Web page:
Backmasking in the yeast genome: encoding overlapping information for protein-coding and RNA degradation
2020-07-15T10:36:25Z (GMT) by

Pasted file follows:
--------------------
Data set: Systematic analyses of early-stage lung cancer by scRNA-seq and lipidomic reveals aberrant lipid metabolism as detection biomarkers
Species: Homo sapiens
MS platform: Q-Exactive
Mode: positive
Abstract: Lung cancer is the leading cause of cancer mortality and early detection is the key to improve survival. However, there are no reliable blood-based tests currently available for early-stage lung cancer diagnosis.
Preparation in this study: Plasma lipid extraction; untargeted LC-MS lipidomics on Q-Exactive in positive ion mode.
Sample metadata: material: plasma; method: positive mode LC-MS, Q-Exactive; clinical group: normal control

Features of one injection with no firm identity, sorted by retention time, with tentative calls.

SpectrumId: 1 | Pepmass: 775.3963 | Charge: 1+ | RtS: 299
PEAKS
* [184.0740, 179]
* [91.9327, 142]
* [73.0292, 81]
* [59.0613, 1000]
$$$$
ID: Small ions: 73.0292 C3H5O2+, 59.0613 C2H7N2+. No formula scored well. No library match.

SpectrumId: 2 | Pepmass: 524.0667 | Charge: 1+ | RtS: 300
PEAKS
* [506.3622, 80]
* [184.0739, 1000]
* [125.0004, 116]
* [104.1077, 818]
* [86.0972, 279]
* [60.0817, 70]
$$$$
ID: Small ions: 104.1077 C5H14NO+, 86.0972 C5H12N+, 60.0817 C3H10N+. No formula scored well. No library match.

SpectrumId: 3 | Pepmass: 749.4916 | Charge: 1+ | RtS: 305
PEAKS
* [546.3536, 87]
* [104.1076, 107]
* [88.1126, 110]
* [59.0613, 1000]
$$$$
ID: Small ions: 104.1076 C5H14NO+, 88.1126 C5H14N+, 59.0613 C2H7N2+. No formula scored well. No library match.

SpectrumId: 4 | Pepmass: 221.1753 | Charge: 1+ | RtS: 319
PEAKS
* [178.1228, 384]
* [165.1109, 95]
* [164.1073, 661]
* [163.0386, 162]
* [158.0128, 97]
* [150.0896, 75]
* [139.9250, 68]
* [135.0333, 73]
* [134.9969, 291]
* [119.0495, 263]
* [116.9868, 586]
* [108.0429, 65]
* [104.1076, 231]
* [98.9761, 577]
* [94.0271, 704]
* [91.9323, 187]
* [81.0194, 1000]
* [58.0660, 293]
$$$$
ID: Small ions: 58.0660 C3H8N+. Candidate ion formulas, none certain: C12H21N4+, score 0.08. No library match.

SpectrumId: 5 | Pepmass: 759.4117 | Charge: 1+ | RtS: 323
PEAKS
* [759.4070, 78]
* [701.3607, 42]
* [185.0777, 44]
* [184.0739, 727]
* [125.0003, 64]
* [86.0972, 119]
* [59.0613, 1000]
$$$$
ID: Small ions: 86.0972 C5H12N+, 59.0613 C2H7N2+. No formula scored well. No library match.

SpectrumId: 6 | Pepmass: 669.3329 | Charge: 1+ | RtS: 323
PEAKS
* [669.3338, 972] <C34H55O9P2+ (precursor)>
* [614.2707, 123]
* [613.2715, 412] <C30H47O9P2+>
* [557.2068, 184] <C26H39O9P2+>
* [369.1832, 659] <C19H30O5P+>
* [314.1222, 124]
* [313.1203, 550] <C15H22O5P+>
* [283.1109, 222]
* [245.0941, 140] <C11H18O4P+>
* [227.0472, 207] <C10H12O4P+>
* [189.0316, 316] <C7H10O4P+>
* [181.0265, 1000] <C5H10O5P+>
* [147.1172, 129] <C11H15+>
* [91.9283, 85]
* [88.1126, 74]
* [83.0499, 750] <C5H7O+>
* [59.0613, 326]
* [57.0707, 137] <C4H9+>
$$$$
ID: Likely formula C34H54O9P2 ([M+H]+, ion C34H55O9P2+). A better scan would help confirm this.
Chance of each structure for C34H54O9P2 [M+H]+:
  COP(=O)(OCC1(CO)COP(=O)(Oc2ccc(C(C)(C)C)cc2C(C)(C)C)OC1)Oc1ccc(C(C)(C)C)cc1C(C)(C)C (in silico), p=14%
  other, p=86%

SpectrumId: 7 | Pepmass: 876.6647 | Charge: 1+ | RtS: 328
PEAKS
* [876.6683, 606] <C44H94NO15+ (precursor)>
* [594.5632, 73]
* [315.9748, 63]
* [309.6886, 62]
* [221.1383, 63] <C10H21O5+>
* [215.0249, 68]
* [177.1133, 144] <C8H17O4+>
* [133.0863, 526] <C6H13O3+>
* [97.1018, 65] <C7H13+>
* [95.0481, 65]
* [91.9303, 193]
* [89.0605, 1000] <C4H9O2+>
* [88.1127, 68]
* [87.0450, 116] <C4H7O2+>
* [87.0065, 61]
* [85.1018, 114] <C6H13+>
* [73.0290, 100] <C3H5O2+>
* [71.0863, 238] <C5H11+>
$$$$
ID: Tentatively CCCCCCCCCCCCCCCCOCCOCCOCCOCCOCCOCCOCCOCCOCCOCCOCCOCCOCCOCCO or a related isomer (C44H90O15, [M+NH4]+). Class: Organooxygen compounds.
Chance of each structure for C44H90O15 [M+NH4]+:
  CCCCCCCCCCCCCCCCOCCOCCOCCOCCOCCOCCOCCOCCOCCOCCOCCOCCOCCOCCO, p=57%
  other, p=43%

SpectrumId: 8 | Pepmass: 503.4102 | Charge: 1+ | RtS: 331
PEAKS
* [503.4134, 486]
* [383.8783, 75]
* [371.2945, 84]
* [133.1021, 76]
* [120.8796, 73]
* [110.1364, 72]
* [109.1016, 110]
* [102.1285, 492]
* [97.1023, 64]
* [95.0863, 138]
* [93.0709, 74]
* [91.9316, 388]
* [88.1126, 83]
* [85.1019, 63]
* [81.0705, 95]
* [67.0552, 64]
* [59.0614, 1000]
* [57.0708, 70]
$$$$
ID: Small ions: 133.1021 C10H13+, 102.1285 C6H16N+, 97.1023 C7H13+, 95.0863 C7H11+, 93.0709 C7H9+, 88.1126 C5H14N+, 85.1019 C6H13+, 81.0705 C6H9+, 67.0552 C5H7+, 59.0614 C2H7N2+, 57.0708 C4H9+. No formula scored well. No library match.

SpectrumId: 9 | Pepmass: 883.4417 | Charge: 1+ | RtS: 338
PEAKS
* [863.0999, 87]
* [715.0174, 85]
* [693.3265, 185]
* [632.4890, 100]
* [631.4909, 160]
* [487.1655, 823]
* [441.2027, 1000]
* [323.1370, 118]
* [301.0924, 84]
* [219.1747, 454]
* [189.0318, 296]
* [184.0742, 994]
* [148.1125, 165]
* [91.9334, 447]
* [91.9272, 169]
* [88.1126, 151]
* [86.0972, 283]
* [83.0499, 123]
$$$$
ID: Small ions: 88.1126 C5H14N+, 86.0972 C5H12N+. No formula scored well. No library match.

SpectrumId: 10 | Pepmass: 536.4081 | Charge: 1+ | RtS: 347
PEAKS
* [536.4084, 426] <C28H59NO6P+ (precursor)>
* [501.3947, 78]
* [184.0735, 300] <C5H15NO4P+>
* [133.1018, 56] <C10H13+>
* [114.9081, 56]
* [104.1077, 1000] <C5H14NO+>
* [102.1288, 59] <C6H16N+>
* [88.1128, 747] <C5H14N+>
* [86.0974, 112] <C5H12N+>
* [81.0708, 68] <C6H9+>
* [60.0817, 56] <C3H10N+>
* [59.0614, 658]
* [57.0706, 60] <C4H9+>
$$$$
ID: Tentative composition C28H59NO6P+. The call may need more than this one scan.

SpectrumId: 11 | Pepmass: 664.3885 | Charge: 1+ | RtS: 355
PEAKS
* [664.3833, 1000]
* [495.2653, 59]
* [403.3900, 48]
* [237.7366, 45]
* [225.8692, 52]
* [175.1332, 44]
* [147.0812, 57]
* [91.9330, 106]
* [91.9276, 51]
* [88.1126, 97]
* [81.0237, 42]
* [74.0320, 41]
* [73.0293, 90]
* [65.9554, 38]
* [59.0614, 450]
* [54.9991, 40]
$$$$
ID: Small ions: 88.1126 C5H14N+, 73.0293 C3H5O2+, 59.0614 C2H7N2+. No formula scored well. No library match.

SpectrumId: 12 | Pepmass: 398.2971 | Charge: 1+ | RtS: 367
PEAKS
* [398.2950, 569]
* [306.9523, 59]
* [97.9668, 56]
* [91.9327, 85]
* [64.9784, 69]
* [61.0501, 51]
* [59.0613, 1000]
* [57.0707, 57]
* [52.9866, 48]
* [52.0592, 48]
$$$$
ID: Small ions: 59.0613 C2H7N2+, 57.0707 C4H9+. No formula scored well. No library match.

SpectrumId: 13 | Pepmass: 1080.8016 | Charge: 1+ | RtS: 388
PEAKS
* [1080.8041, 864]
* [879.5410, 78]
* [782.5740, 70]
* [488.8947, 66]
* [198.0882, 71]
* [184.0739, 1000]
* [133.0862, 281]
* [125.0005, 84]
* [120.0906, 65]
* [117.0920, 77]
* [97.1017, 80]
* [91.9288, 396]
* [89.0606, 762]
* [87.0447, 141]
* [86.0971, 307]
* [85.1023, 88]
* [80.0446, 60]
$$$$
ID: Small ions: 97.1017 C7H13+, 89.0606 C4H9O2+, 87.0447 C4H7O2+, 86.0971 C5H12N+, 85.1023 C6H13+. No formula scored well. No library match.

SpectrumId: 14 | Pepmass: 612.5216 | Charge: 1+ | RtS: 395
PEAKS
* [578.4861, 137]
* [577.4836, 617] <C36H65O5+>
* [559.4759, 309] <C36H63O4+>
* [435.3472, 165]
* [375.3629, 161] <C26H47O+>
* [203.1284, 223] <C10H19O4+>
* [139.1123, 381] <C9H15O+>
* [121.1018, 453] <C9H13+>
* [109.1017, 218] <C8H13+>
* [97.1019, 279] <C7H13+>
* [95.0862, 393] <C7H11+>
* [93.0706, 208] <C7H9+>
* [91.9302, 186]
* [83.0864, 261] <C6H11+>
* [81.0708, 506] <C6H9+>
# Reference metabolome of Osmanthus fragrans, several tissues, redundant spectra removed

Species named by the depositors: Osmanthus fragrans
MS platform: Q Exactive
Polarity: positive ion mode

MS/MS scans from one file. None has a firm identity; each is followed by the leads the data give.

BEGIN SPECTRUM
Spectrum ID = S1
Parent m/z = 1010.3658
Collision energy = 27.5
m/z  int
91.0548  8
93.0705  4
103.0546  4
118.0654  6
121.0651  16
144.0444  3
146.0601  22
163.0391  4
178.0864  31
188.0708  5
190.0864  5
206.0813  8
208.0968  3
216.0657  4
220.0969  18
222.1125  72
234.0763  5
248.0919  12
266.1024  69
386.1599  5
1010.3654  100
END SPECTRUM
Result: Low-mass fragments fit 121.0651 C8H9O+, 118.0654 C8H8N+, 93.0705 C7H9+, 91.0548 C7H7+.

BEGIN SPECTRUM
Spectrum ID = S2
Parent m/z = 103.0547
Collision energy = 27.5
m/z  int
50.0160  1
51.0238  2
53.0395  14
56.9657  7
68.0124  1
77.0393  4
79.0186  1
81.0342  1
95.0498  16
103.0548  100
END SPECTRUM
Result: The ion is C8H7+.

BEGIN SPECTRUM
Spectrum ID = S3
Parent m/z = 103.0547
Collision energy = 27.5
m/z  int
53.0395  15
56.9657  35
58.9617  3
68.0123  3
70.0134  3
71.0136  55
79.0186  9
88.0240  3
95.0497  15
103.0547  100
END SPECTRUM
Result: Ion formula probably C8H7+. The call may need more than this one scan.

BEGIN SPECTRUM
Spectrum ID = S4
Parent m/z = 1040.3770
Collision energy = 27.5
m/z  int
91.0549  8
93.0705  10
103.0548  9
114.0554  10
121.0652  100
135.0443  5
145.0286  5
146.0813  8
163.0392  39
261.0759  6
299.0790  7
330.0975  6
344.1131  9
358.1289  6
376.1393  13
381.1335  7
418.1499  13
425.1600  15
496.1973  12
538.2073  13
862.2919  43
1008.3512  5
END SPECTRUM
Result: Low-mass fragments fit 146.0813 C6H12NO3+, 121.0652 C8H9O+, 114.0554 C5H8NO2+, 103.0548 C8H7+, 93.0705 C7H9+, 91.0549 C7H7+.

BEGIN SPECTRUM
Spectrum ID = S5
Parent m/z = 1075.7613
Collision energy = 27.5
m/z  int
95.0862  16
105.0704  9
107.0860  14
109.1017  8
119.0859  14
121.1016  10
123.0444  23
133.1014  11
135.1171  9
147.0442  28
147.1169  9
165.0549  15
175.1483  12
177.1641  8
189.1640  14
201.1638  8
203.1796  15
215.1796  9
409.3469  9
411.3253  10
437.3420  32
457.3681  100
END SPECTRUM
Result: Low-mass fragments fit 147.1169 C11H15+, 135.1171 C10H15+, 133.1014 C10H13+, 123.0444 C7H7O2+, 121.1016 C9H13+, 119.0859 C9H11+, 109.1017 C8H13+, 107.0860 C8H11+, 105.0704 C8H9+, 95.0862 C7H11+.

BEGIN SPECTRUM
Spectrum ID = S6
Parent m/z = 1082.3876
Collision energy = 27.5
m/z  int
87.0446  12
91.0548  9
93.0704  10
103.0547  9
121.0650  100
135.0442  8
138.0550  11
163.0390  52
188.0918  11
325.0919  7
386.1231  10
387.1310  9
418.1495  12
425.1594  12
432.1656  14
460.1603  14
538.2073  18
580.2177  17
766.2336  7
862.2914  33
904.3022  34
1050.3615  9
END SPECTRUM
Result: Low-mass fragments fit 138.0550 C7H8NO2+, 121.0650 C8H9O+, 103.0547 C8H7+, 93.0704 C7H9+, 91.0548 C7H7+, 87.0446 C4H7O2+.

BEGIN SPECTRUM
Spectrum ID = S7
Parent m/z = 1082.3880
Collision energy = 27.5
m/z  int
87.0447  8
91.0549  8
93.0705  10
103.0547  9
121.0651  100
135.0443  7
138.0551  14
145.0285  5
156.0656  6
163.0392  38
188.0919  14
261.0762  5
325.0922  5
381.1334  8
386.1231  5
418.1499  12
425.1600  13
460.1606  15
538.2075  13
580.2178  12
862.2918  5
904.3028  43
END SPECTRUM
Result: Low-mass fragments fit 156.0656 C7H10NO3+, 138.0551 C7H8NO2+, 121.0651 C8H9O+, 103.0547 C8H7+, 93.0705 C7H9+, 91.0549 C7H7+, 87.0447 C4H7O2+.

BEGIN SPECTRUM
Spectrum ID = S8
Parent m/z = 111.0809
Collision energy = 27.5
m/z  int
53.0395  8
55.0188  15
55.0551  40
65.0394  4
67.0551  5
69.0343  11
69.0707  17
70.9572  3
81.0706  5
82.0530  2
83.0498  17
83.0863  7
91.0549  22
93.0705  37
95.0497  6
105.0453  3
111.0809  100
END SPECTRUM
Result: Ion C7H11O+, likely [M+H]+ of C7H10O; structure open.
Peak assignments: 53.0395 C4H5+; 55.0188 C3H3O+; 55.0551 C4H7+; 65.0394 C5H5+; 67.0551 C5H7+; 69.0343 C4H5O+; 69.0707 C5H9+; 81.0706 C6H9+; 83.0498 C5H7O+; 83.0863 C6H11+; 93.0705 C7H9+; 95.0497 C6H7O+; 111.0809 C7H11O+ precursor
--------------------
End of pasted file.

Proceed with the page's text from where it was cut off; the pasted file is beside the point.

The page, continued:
Backmasking is a recording technique used to hide a sound or message in a music track in reverse, meaning that it is only audible when the record is played backwards. Analogously, the compact yeast genome encodes for diverse sources of information such as overlapping coding and non-coding transcripts, and protein-binding sites on the two complementary DNA strands. Examples are the consensus binding site sequences of the RNA-binding proteins Nrd1 and Nab3 that target non-coding transcripts for degradation. Here, by examining the overlap of stable (SUTs, stable unannotated transcripts) and unstable (CUTs, cryptic unstable transcripts) transcripts with protein-coding genes, we show that the predicted Nrd1 and Nab3-binding site sequences occur at differing frequencies. They are always depleted in the sense direction of protein-coding genes, thus avoiding degradation of the transcript. However in the antisense direction, predicted binding sites occur at high frequencies in genes with overlapping unstable ncRNAs (CUTs), so limiting the availability of non-functional transcripts. In contrast they are depleted in genes with overlapping stable ncRNAs (SUTs), presumably to avoid degrading the non-coding transcript. The protein-coding genes maintain similar amino-acid contents, but they display distinct codon usages so that Nrd1 and Nab3-binding sites can arise at differing frequencies in antisense depending on the overlapping transcript type. Our study demonstrates how yeast has evolved to encode multiple layers of information-protein-coding genes in one strand and the relative chance of degrading antisense RNA in the other strand-in the same regions of a compact genome.